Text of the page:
“I believe that there are many crimes of which one can be accused which can have an extremely deleterious effect on one’s reputation, on one’s life, on one’s family – very many crimes apart from just rape.

“This is one of them, indeed. So is murder. So is downloading child pornography. So is stealing when one has a position of trust.”

She added: “What surprises me about this proposal, therefore, is why it is simply this crime alone, not all sexual offences but just rape, that is singled out by this Government in this way for this treatment.

“I don’t believe that this will help bring rapists to justice.”

The proposal was not in either the Tory or Liberal Democrat manifesto during the election campaign but had been decided over a weekend of coalition talks, she said.

The proposal was “prejudice-based policy-making”, she told Blunt, adding: “To come to this conclusion without any consultation, to decide the policy first and then consult afterwards – when there is such an issue about the effectiveness and likelihood of this policy being successful – is not a sensible way of making policy or going forward.”

Granting rape defendants anonymity “suggests quite clearly that there’s widespread false accusation and that victims should be disbelieved by the criminal justice system, by investigators, by juries. This will deter reporting on rape, something you say you wouldn’t wish to do.

“In fact people accused of sexual crimes should not be treated any differently to other defendants. It’s only in that way that such signals will not be sent by the changes you’re making.”

Eagle said the Newspaper Society believed the law should remain unchanged, adding: “I don’t believe … that the downsides of granting anonymity just in respect of rape could possibly justify the impact on the very few instances of malicious reporting that there are.”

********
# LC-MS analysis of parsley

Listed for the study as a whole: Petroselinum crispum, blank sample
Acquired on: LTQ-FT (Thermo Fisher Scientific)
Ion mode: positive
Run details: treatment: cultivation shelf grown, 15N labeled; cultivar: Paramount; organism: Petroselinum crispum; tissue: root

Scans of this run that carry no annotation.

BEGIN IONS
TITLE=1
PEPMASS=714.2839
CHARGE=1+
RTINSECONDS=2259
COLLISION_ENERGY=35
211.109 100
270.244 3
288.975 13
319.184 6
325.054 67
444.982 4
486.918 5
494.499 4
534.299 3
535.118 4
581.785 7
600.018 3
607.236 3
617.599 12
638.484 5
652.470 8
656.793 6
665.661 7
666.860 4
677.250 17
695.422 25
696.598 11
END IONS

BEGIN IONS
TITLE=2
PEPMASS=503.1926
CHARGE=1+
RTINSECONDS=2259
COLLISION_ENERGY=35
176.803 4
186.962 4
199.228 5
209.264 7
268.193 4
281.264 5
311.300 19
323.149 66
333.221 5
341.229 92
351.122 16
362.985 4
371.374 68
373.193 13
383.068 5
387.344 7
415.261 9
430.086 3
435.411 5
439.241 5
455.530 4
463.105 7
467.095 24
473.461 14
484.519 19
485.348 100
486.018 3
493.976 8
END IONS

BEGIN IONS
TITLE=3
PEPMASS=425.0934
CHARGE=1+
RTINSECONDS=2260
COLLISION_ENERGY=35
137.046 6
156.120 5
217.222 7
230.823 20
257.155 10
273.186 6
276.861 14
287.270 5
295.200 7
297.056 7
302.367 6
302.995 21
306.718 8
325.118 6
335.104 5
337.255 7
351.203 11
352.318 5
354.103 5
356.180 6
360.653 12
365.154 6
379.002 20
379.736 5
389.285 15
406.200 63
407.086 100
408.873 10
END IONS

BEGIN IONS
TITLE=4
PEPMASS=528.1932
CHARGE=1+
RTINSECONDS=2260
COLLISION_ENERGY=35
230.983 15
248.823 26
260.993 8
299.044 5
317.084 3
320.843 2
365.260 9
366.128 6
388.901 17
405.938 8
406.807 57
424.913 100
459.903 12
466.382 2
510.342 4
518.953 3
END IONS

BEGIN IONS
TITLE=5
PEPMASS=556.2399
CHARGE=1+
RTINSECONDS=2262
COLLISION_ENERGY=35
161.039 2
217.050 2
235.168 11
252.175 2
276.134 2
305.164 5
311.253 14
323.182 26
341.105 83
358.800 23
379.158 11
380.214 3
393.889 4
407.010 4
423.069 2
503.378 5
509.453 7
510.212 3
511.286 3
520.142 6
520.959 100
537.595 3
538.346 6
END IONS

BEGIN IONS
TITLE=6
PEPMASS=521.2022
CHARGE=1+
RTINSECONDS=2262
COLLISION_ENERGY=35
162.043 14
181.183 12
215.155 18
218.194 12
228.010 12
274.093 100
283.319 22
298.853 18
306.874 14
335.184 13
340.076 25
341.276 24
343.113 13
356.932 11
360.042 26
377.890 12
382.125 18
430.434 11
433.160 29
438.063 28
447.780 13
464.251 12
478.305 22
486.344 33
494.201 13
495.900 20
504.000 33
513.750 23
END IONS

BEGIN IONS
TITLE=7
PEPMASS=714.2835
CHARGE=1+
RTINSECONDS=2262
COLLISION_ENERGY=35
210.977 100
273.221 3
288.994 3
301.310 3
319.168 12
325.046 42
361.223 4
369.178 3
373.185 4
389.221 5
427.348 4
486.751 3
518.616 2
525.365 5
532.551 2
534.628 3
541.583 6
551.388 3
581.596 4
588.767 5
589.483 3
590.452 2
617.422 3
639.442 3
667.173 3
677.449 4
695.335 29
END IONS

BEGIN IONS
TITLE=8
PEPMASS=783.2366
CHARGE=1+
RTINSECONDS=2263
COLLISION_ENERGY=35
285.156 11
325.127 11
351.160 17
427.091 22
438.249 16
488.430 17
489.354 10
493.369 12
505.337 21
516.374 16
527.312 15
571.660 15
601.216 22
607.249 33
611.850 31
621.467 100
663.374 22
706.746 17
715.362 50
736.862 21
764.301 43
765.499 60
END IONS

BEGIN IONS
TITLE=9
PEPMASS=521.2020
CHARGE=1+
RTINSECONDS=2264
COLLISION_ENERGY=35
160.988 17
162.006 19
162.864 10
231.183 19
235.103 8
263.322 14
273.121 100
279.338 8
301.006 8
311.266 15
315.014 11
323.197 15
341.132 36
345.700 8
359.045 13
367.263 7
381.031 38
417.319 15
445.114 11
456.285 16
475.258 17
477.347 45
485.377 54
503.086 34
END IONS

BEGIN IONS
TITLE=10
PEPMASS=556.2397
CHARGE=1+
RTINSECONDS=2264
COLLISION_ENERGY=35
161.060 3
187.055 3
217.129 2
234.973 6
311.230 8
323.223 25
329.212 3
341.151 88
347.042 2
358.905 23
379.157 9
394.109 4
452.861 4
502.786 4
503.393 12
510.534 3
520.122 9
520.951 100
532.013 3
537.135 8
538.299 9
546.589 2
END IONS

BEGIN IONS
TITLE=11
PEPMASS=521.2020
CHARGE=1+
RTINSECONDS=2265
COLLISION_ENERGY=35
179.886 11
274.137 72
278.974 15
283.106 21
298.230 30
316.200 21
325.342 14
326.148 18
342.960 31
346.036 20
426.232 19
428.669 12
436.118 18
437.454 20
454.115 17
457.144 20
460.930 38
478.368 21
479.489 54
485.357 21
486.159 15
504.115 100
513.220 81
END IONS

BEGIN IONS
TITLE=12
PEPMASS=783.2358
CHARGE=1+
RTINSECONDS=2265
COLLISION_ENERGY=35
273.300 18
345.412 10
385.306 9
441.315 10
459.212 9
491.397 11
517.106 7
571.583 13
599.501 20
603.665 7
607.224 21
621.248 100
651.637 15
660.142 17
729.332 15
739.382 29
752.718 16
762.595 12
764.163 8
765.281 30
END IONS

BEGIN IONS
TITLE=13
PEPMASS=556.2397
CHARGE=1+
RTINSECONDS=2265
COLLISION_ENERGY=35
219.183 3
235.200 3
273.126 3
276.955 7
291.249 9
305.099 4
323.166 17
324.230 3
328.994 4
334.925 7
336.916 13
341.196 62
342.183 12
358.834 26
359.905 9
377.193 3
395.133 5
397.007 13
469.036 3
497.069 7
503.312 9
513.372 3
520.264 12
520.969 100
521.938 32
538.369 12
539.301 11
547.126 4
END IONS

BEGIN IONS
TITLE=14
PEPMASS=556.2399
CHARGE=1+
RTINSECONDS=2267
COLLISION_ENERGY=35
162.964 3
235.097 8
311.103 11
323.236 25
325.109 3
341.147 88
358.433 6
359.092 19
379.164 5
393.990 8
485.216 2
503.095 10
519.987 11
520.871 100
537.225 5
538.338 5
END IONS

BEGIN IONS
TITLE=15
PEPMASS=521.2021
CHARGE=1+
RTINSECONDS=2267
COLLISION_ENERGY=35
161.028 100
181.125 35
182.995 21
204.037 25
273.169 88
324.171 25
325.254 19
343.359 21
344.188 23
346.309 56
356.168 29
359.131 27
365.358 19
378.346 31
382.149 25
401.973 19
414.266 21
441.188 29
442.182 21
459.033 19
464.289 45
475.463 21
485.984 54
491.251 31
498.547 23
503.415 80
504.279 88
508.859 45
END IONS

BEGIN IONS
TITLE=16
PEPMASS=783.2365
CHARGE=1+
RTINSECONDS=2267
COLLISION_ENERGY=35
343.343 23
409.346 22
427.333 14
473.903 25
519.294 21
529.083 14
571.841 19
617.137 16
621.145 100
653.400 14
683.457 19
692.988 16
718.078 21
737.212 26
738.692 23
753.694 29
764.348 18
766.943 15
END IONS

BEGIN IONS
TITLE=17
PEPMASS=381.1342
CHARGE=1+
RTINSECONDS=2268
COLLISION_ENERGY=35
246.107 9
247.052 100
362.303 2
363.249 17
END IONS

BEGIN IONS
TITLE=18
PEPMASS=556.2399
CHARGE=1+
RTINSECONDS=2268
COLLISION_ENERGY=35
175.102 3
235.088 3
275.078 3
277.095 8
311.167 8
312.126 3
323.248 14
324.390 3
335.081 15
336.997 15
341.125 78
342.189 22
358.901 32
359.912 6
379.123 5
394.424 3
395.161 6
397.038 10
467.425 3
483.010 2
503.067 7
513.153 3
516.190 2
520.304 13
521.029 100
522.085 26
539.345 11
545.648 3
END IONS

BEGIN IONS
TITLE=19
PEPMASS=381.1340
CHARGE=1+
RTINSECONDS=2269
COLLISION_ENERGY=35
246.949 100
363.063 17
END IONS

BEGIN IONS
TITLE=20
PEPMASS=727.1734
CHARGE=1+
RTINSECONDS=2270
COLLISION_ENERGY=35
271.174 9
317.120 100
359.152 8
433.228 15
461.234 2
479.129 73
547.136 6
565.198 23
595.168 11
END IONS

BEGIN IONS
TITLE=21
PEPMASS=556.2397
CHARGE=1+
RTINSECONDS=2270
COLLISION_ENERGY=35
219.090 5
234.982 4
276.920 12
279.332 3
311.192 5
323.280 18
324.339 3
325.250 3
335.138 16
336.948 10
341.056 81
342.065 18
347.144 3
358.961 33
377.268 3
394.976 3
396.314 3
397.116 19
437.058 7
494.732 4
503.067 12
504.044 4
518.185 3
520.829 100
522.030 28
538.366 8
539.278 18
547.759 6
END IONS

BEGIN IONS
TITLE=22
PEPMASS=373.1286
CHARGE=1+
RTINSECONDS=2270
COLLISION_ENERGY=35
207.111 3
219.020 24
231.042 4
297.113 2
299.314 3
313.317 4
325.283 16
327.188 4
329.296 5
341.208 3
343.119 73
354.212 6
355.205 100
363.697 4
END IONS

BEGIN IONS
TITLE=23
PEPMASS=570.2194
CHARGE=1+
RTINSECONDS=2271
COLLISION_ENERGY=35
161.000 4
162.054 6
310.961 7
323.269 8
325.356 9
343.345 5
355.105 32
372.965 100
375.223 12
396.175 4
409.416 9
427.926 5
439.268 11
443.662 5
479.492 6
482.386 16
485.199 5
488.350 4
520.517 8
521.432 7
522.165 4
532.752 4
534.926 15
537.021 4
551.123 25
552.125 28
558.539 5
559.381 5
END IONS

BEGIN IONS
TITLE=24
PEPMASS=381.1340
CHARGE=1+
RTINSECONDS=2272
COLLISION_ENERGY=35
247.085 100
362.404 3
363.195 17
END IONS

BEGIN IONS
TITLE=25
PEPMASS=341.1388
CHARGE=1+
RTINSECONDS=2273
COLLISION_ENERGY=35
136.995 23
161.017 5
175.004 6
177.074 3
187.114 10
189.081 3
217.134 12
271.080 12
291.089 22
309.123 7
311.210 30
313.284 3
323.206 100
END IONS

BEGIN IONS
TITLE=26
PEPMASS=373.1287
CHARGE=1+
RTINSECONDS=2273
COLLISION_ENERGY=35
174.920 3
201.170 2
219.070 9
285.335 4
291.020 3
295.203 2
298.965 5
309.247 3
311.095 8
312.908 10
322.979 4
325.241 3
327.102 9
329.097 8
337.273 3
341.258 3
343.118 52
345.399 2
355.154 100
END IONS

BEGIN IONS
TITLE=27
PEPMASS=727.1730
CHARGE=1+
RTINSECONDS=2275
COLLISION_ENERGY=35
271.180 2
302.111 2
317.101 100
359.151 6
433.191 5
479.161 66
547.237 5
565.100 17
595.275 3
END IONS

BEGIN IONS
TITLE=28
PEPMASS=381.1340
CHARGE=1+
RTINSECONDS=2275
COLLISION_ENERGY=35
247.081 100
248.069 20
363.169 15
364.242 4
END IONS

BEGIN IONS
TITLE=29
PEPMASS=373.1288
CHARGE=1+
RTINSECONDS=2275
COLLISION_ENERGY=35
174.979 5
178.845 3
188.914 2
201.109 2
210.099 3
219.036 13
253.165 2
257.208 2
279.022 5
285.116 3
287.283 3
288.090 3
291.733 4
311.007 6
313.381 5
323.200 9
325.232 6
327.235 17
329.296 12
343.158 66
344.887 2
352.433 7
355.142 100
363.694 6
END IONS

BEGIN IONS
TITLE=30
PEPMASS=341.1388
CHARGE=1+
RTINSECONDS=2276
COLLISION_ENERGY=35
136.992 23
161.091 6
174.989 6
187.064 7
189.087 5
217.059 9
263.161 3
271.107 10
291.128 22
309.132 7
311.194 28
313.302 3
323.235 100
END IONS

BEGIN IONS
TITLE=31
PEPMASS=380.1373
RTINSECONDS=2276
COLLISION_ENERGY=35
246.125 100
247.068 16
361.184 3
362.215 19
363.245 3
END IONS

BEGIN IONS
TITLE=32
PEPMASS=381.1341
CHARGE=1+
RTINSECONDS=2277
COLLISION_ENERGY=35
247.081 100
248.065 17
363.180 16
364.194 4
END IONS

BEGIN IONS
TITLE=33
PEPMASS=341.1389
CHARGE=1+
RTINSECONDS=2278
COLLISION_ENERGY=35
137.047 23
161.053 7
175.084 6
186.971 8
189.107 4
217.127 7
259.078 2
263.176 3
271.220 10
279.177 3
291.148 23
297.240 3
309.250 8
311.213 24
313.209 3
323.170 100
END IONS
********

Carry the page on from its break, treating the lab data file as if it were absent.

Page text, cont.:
She also warned against granting anonymity to teachers subjected to accusations from pupils, saying it risked reverting to a time when children were not believed if they made allegations of abuse.

Vulnerable children were left unprotected – often for years – in such circumstances, Eagle said, describing it as “serious and retrograde step” that would not help safeguard children.

Tory Rehman Chishti (Gillingham and Rainham), making his maiden speech, said the publication of false rape allegations could have “long-term and far reaching disastrous and unintended consequences”.

He told of a taxi driver who had been falsely accused of rape by a woman who had made up her claims to avoid paying a fare.

“He and others like him in the future deserve some measure of protection as I believe we still have a system of justice in this country of which we are justly proud, in which the accused are innocent until proven guilty on conviction by his peers,” Chishti said.

“If safeguards are required to reinforce that in sexual offences cases until conviction in order to balance these competing interests, then they should be put in place as a matter of urgency.”